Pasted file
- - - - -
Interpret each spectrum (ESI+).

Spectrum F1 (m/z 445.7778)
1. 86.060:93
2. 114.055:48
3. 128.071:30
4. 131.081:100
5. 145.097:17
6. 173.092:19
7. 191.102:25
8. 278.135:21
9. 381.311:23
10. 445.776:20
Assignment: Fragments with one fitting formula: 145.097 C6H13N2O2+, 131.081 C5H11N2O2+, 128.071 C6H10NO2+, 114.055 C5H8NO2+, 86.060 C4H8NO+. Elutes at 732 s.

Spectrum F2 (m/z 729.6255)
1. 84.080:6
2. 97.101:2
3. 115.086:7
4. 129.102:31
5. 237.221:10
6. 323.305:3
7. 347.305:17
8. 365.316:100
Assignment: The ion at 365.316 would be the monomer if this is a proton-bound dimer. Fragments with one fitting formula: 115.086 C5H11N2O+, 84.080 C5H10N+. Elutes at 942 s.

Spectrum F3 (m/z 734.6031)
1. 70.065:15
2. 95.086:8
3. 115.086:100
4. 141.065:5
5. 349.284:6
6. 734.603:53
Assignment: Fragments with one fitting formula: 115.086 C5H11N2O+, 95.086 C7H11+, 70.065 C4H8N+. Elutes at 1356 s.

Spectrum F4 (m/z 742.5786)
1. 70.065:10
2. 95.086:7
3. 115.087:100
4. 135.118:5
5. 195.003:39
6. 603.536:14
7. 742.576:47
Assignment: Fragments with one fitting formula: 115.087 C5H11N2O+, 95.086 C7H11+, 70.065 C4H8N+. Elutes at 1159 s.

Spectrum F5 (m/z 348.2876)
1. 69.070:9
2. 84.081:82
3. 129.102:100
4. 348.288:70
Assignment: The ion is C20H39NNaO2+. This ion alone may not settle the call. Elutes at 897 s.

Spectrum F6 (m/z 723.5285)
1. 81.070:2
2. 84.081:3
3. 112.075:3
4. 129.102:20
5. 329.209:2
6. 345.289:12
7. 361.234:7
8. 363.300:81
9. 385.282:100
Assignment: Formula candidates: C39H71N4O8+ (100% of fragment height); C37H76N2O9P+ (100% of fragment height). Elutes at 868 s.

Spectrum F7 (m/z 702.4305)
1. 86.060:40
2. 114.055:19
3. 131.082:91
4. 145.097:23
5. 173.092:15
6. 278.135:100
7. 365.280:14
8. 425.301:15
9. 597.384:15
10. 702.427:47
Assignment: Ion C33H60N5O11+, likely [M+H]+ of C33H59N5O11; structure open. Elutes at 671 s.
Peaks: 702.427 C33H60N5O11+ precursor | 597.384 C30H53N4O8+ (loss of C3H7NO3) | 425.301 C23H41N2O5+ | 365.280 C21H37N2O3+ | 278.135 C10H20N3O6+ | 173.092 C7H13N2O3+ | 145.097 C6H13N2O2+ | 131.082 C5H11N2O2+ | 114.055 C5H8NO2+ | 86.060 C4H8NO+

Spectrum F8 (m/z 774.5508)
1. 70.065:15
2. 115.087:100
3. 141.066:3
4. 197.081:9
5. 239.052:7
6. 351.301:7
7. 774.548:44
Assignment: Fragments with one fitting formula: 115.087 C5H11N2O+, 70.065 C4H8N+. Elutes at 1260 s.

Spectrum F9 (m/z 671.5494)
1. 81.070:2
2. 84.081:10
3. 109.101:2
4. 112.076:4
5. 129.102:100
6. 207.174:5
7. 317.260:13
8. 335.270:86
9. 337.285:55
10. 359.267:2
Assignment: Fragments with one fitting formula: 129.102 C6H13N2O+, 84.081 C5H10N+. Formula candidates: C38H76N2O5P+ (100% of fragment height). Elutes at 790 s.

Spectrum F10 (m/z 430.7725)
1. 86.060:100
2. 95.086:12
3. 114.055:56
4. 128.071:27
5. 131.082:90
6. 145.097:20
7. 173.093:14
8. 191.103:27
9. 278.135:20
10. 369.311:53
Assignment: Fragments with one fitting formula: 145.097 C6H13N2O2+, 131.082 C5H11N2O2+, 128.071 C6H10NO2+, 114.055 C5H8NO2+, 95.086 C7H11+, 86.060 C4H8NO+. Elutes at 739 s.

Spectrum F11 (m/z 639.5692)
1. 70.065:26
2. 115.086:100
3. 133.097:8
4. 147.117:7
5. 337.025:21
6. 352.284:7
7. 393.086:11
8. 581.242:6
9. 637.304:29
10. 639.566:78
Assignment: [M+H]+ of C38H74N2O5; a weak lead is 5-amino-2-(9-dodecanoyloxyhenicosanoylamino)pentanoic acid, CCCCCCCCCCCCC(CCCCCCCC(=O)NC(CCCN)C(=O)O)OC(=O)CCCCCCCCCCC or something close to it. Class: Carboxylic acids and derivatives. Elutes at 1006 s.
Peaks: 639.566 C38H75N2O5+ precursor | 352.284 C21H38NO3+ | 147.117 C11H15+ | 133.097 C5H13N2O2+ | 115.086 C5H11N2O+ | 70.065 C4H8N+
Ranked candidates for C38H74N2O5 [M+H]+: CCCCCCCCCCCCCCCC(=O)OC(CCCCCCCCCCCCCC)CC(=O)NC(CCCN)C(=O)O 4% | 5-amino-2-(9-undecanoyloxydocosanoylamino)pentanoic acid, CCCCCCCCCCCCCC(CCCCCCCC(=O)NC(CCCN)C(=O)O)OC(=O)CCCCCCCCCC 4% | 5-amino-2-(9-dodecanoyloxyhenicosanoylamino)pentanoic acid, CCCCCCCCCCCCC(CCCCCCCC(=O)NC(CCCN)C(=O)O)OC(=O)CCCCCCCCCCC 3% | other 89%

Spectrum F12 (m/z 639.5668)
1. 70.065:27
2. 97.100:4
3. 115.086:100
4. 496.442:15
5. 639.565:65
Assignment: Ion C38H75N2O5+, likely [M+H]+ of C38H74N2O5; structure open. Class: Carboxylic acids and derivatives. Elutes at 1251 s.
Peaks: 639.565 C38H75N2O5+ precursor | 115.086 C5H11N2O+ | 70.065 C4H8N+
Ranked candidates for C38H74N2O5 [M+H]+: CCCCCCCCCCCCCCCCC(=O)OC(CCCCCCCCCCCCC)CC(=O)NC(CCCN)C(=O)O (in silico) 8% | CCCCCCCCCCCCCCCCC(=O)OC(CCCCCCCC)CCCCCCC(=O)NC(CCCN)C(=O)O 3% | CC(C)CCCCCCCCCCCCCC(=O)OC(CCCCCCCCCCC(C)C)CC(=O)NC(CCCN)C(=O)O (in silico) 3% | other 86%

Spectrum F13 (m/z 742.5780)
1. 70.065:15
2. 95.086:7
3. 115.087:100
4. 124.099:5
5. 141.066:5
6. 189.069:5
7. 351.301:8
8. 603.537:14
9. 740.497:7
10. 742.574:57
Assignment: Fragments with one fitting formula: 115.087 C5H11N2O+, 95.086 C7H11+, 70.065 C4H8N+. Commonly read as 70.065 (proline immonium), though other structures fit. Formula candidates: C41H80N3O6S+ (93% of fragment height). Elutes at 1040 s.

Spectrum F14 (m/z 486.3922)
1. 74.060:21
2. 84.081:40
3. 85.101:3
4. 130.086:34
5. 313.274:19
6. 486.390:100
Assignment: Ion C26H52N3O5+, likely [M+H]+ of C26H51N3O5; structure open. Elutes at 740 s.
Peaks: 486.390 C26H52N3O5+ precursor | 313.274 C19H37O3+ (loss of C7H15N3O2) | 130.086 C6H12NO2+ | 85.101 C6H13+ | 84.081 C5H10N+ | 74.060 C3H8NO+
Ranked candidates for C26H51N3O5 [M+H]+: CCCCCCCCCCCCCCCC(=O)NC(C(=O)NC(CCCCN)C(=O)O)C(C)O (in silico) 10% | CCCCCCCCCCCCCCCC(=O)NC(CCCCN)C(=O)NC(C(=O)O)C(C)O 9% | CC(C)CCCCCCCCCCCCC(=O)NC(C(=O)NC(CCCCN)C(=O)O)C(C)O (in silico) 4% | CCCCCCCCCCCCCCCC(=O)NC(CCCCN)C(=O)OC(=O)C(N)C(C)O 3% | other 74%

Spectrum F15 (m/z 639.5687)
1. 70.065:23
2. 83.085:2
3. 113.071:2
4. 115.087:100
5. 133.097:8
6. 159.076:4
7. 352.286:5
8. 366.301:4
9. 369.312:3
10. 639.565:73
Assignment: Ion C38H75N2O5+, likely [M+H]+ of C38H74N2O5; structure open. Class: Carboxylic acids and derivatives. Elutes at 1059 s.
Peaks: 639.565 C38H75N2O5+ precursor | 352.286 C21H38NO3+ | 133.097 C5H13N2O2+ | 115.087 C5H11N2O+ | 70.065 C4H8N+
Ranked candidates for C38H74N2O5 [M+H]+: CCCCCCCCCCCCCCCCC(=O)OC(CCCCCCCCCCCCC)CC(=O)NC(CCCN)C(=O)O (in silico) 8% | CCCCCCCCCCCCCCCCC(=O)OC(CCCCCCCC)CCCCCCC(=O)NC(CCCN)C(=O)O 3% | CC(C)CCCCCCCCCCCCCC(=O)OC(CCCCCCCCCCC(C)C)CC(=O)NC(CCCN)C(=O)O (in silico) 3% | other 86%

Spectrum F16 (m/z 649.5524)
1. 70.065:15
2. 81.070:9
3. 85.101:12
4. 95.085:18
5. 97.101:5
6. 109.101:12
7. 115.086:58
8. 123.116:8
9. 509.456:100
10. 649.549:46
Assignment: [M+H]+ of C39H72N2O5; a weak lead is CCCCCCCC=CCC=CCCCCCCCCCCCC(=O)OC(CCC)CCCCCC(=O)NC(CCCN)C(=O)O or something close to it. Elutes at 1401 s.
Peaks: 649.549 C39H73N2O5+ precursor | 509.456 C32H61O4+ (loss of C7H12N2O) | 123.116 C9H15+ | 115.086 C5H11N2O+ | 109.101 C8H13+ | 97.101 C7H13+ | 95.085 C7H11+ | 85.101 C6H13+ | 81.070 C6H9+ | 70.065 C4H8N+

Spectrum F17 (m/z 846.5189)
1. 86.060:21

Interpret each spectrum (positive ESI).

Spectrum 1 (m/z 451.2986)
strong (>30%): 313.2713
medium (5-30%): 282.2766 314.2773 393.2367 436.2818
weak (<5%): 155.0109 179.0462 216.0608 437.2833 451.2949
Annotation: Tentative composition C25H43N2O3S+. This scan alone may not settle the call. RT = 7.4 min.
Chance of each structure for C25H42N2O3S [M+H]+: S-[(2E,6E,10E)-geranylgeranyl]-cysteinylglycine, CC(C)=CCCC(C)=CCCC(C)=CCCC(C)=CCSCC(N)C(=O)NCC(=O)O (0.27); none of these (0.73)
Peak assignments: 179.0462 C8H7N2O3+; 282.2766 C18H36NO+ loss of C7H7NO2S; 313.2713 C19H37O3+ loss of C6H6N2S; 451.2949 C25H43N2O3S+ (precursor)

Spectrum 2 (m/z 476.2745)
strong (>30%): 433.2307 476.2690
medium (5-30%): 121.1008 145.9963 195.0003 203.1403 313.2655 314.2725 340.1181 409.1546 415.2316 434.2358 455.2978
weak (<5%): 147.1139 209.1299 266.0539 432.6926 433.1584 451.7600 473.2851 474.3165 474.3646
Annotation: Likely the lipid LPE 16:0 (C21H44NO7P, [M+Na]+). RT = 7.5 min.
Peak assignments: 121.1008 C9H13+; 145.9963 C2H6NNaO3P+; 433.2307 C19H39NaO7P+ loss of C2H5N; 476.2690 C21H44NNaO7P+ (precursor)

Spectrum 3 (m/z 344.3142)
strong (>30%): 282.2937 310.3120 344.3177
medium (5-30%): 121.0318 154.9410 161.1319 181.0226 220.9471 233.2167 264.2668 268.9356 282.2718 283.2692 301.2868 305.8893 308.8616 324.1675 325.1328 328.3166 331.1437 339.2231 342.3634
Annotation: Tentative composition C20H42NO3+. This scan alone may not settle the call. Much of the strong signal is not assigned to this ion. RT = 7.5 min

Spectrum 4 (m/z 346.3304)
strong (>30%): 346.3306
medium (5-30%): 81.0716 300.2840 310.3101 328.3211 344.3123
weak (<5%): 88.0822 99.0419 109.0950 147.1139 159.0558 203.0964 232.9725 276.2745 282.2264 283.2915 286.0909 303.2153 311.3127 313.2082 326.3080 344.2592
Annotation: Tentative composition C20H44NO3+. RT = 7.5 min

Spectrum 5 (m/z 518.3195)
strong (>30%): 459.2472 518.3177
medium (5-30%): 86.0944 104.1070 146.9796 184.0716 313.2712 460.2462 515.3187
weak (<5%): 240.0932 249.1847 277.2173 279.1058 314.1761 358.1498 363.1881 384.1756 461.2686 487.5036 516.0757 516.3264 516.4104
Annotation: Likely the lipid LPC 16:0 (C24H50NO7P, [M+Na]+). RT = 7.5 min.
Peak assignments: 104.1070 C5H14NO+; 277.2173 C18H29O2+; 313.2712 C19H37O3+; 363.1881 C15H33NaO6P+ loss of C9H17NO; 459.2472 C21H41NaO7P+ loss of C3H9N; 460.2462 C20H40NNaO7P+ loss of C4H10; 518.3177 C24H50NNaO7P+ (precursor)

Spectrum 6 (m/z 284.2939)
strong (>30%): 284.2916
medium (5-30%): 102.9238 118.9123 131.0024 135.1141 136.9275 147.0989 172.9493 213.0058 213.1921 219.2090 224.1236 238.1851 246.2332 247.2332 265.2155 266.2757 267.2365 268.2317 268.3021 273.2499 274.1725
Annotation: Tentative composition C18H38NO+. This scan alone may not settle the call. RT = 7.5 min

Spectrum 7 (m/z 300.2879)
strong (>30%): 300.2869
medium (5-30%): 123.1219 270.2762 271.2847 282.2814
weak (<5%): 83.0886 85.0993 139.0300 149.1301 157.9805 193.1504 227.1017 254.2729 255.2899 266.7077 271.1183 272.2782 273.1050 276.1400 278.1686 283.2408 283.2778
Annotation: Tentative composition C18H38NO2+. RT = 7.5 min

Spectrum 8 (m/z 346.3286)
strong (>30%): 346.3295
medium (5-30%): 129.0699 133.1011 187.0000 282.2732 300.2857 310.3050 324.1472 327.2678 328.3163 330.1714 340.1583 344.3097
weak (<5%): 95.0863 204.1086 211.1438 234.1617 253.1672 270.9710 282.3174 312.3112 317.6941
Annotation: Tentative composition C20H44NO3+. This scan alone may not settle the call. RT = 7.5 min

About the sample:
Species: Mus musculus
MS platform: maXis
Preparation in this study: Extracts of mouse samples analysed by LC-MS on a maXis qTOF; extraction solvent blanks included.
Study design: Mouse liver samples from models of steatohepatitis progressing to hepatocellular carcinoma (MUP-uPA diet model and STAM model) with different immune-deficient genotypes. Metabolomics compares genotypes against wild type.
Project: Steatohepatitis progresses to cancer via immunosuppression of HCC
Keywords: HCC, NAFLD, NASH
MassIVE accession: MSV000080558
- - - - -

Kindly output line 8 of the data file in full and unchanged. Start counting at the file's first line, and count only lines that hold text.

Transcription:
6. 173.092:19